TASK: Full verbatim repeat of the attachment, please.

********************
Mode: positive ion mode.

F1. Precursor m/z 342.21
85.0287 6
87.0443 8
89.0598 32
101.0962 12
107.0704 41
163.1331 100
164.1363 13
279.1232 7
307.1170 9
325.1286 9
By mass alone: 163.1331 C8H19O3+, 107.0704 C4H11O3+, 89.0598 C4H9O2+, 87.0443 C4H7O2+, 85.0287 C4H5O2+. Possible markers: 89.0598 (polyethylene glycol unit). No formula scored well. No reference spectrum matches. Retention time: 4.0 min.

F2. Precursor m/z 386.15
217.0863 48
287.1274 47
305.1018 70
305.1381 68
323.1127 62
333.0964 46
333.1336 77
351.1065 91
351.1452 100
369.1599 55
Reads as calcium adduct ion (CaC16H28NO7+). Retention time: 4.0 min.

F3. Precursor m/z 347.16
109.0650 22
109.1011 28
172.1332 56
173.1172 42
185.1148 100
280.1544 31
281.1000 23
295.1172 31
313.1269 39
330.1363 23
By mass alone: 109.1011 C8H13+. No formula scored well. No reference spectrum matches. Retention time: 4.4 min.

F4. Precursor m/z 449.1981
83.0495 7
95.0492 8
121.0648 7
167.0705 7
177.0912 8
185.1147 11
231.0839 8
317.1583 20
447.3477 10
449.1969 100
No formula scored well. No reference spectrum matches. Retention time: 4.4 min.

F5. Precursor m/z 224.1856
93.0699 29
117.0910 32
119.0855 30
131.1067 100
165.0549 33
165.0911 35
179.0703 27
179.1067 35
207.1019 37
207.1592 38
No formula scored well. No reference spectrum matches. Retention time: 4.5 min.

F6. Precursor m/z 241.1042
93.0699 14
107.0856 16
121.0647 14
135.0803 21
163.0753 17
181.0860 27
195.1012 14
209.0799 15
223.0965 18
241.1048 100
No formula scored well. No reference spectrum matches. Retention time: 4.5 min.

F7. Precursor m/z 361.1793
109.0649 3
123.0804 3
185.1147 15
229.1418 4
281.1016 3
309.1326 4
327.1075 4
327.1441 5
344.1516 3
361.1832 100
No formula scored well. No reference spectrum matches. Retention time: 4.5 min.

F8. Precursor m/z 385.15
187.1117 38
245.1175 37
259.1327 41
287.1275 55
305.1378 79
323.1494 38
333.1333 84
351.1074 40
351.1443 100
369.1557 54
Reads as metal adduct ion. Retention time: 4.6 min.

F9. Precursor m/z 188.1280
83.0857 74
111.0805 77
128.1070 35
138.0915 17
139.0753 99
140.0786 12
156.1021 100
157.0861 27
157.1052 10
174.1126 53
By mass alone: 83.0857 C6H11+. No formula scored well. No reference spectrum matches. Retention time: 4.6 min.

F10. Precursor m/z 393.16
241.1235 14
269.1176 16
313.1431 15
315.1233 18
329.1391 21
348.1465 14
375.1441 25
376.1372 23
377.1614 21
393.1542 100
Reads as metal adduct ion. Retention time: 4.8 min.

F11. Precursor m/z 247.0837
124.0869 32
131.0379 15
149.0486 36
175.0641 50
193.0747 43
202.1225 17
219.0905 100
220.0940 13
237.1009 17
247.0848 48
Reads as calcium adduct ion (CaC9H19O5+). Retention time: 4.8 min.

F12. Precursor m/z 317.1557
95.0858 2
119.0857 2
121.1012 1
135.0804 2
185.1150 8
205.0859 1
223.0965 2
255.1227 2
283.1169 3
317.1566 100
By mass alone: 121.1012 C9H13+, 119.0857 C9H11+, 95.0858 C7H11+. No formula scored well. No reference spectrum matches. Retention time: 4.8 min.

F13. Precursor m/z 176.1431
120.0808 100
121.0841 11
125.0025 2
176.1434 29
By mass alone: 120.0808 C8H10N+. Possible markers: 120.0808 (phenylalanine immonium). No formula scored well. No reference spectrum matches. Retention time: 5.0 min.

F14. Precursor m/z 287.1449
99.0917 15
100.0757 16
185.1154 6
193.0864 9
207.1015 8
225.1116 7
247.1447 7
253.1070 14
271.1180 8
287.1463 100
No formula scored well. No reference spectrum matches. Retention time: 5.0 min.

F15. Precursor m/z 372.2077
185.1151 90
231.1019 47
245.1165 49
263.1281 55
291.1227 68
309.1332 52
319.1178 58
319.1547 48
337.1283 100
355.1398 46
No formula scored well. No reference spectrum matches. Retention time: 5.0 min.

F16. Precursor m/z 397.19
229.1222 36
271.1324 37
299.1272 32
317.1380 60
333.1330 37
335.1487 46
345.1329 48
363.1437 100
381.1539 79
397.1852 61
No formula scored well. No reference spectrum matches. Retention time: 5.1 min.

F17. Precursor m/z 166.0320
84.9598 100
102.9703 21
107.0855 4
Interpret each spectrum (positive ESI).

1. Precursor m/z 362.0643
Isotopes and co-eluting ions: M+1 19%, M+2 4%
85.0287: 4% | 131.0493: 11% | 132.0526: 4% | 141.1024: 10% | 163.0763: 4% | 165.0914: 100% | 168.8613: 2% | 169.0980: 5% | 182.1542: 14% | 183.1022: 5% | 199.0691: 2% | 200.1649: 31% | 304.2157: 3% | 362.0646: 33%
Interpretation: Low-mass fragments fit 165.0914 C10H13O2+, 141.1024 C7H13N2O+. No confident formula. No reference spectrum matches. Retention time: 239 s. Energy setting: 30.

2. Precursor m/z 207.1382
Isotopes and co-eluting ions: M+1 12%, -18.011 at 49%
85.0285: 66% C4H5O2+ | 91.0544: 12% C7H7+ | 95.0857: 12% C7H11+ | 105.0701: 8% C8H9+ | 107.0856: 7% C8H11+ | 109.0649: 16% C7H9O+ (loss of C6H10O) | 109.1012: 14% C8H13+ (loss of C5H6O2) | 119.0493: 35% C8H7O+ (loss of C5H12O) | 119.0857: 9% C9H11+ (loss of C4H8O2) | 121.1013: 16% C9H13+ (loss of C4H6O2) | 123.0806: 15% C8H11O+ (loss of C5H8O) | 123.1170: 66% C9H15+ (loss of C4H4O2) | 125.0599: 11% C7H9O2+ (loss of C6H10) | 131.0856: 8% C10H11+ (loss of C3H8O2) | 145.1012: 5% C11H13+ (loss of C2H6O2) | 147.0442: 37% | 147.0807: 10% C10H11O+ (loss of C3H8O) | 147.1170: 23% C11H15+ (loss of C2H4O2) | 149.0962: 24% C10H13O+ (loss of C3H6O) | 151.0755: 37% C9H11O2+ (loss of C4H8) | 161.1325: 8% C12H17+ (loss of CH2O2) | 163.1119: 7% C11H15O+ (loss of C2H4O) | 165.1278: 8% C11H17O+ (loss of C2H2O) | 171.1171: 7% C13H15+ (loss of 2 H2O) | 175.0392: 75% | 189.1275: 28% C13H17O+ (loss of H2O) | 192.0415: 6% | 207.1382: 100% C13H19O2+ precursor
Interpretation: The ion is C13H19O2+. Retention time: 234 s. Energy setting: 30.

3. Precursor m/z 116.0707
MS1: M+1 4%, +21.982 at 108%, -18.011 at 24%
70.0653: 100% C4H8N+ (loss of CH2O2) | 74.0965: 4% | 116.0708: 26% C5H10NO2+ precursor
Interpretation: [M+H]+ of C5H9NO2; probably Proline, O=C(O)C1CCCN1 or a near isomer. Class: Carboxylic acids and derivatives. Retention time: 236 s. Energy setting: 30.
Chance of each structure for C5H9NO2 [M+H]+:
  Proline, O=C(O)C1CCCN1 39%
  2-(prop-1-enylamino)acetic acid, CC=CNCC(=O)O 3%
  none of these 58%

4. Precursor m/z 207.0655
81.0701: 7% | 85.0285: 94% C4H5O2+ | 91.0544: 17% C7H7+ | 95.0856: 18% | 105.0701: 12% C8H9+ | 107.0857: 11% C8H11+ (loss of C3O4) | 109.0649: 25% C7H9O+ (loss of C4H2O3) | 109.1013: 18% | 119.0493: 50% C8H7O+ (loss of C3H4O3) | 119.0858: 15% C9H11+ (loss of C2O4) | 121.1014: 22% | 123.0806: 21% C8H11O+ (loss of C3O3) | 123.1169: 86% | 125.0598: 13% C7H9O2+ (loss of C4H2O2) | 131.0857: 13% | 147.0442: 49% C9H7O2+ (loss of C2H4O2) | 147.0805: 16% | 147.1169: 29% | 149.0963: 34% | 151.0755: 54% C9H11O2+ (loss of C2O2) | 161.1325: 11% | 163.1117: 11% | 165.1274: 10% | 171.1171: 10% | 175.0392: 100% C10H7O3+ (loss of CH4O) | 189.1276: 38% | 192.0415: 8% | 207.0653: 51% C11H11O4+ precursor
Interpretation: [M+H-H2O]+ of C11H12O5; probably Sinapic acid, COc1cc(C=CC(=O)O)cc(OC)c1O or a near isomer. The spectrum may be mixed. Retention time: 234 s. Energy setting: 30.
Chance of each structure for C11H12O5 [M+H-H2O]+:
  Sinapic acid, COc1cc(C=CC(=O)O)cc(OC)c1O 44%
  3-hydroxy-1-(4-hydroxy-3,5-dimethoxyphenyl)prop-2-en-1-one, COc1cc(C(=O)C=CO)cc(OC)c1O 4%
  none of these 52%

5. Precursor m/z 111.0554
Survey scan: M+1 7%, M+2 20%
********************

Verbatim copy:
Mode: positive ion mode.

F1. Precursor m/z 342.21
85.0287 6
87.0443 8
89.0598 32
101.0962 12
107.0704 41
163.1331 100
164.1363 13
279.1232 7
307.1170 9
325.1286 9
By mass alone: 163.1331 C8H19O3+, 107.0704 C4H11O3+, 89.0598 C4H9O2+, 87.0443 C4H7O2+, 85.0287 C4H5O2+. Possible markers: 89.0598 (polyethylene glycol unit). No formula scored well. No reference spectrum matches. Retention time: 4.0 min.

F2. Precursor m/z 386.15
217.0863 48
287.1274 47
305.1018 70
305.1381 68
323.1127 62
333.0964 46
333.1336 77
351.1065 91
351.1452 100
369.1599 55
Reads as calcium adduct ion (CaC16H28NO7+). Retention time: 4.0 min.

F3. Precursor m/z 347.16
109.0650 22
109.1011 28
172.1332 56
173.1172 42
185.1148 100
280.1544 31
281.1000 23
295.1172 31
313.1269 39
330.1363 23
By mass alone: 109.1011 C8H13+. No formula scored well. No reference spectrum matches. Retention time: 4.4 min.

F4. Precursor m/z 449.1981
83.0495 7
95.0492 8
121.0648 7
167.0705 7
177.0912 8
185.1147 11
231.0839 8
317.1583 20
447.3477 10
449.1969 100
No formula scored well. No reference spectrum matches. Retention time: 4.4 min.

F5. Precursor m/z 224.1856
93.0699 29
117.0910 32
119.0855 30
131.1067 100
165.0549 33
165.0911 35
179.0703 27
179.1067 35
207.1019 37
207.1592 38
No formula scored well. No reference spectrum matches. Retention time: 4.5 min.

F6. Precursor m/z 241.1042
93.0699 14
107.0856 16
121.0647 14
135.0803 21
163.0753 17
181.0860 27
195.1012 14
209.0799 15
223.0965 18
241.1048 100
No formula scored well. No reference spectrum matches. Retention time: 4.5 min.

F7. Precursor m/z 361.1793
109.0649 3
123.0804 3
185.1147 15
229.1418 4
281.1016 3
309.1326 4
327.1075 4
327.1441 5
344.1516 3
361.1832 100
No formula scored well. No reference spectrum matches. Retention time: 4.5 min.

F8. Precursor m/z 385.15
187.1117 38
245.1175 37
259.1327 41
287.1275 55
305.1378 79
323.1494 38
333.1333 84
351.1074 40
351.1443 100
369.1557 54
Reads as metal adduct ion. Retention time: 4.6 min.

F9. Precursor m/z 188.1280
83.0857 74
111.0805 77
128.1070 35
138.0915 17
139.0753 99
140.0786 12
156.1021 100
157.0861 27
157.1052 10
174.1126 53
By mass alone: 83.0857 C6H11+. No formula scored well. No reference spectrum matches. Retention time: 4.6 min.

F10. Precursor m/z 393.16
241.1235 14
269.1176 16
313.1431 15
315.1233 18
329.1391 21
348.1465 14
375.1441 25
376.1372 23
377.1614 21
393.1542 100
Reads as metal adduct ion. Retention time: 4.8 min.

F11. Precursor m/z 247.0837
124.0869 32
131.0379 15
149.0486 36
175.0641 50
193.0747 43
202.1225 17
219.0905 100
220.0940 13
237.1009 17
247.0848 48
Reads as calcium adduct ion (CaC9H19O5+). Retention time: 4.8 min.

F12. Precursor m/z 317.1557
95.0858 2
119.0857 2
121.1012 1
135.0804 2
185.1150 8
205.0859 1
223.0965 2
255.1227 2
283.1169 3
317.1566 100
By mass alone: 121.1012 C9H13+, 119.0857 C9H11+, 95.0858 C7H11+. No formula scored well. No reference spectrum matches. Retention time: 4.8 min.

F13. Precursor m/z 176.1431
120.0808 100
121.0841 11
125.0025 2
176.1434 29
By mass alone: 120.0808 C8H10N+. Possible markers: 120.0808 (phenylalanine immonium). No formula scored well. No reference spectrum matches. Retention time: 5.0 min.

F14. Precursor m/z 287.1449
99.0917 15
100.0757 16
185.1154 6
193.0864 9
207.1015 8
225.1116 7
247.1447 7
253.1070 14
271.1180 8
287.1463 100
No formula scored well. No reference spectrum matches. Retention time: 5.0 min.

F15. Precursor m/z 372.2077
185.1151 90
231.1019 47
245.1165 49
263.1281 55
291.1227 68
309.1332 52
319.1178 58
319.1547 48
337.1283 100
355.1398 46
No formula scored well. No reference spectrum matches. Retention time: 5.0 min.

F16. Precursor m/z 397.19
229.1222 36
271.1324 37
299.1272 32
317.1380 60
333.1330 37
335.1487 46
345.1329 48
363.1437 100
381.1539 79
397.1852 61
No formula scored well. No reference spectrum matches. Retention time: 5.1 min.

F17. Precursor m/z 166.0320
84.9598 100
102.9703 21
107.0855 4
Interpret each spectrum (positive ESI).

1. Precursor m/z 362.0643
Isotopes and co-eluting ions: M+1 19%, M+2 4%
85.0287: 4% | 131.0493: 11% | 132.0526: 4% | 141.1024: 10% | 163.0763: 4% | 165.0914: 100% | 168.8613: 2% | 169.0980: 5% | 182.1542: 14% | 183.1022: 5% | 199.0691: 2% | 200.1649: 31% | 304.2157: 3% | 362.0646: 33%
Interpretation: Low-mass fragments fit 165.0914 C10H13O2+, 141.1024 C7H13N2O+. No confident formula. No reference spectrum matches. Retention time: 239 s. Energy setting: 30.

2. Precursor m/z 207.1382
Isotopes and co-eluting ions: M+1 12%, -18.011 at 49%
85.0285: 66% C4H5O2+ | 91.0544: 12% C7H7+ | 95.0857: 12% C7H11+ | 105.0701: 8% C8H9+ | 107.0856: 7% C8H11+ | 109.0649: 16% C7H9O+ (loss of C6H10O) | 109.1012: 14% C8H13+ (loss of C5H6O2) | 119.0493: 35% C8H7O+ (loss of C5H12O) | 119.0857: 9% C9H11+ (loss of C4H8O2) | 121.1013: 16% C9H13+ (loss of C4H6O2) | 123.0806: 15% C8H11O+ (loss of C5H8O) | 123.1170: 66% C9H15+ (loss of C4H4O2) | 125.0599: 11% C7H9O2+ (loss of C6H10) | 131.0856: 8% C10H11+ (loss of C3H8O2) | 145.1012: 5% C11H13+ (loss of C2H6O2) | 147.0442: 37% | 147.0807: 10% C10H11O+ (loss of C3H8O) | 147.1170: 23% C11H15+ (loss of C2H4O2) | 149.0962: 24% C10H13O+ (loss of C3H6O) | 151.0755: 37% C9H11O2+ (loss of C4H8) | 161.1325: 8% C12H17+ (loss of CH2O2) | 163.1119: 7% C11H15O+ (loss of C2H4O) | 165.1278: 8% C11H17O+ (loss of C2H2O) | 171.1171: 7% C13H15+ (loss of 2 H2O) | 175.0392: 75% | 189.1275: 28% C13H17O+ (loss of H2O) | 192.0415: 6% | 207.1382: 100% C13H19O2+ precursor
Interpretation: The ion is C13H19O2+. Retention time: 234 s. Energy setting: 30.

3. Precursor m/z 116.0707
MS1: M+1 4%, +21.982 at 108%, -18.011 at 24%
70.0653: 100% C4H8N+ (loss of CH2O2) | 74.0965: 4% | 116.0708: 26% C5H10NO2+ precursor
Interpretation: [M+H]+ of C5H9NO2; probably Proline, O=C(O)C1CCCN1 or a near isomer. Class: Carboxylic acids and derivatives. Retention time: 236 s. Energy setting: 30.
Chance of each structure for C5H9NO2 [M+H]+:
  Proline, O=C(O)C1CCCN1 39%
  2-(prop-1-enylamino)acetic acid, CC=CNCC(=O)O 3%
  none of these 58%

4. Precursor m/z 207.0655
81.0701: 7% | 85.0285: 94% C4H5O2+ | 91.0544: 17% C7H7+ | 95.0856: 18% | 105.0701: 12% C8H9+ | 107.0857: 11% C8H11+ (loss of C3O4) | 109.0649: 25% C7H9O+ (loss of C4H2O3) | 109.1013: 18% | 119.0493: 50% C8H7O+ (loss of C3H4O3) | 119.0858: 15% C9H11+ (loss of C2O4) | 121.1014: 22% | 123.0806: 21% C8H11O+ (loss of C3O3) | 123.1169: 86% | 125.0598: 13% C7H9O2+ (loss of C4H2O2) | 131.0857: 13% | 147.0442: 49% C9H7O2+ (loss of C2H4O2) | 147.0805: 16% | 147.1169: 29% | 149.0963: 34% | 151.0755: 54% C9H11O2+ (loss of C2O2) | 161.1325: 11% | 163.1117: 11% | 165.1274: 10% | 171.1171: 10% | 175.0392: 100% C10H7O3+ (loss of CH4O) | 189.1276: 38% | 192.0415: 8% | 207.0653: 51% C11H11O4+ precursor
Interpretation: [M+H-H2O]+ of C11H12O5; probably Sinapic acid, COc1cc(C=CC(=O)O)cc(OC)c1O or a near isomer. The spectrum may be mixed. Retention time: 234 s. Energy setting: 30.
Chance of each structure for C11H12O5 [M+H-H2O]+:
  Sinapic acid, COc1cc(C=CC(=O)O)cc(OC)c1O 44%
  3-hydroxy-1-(4-hydroxy-3,5-dimethoxyphenyl)prop-2-en-1-one, COc1cc(C(=O)C=CO)cc(OC)c1O 4%
  none of these 52%

5. Precursor m/z 111.0554
Survey scan: M+1 7%, M+2 20%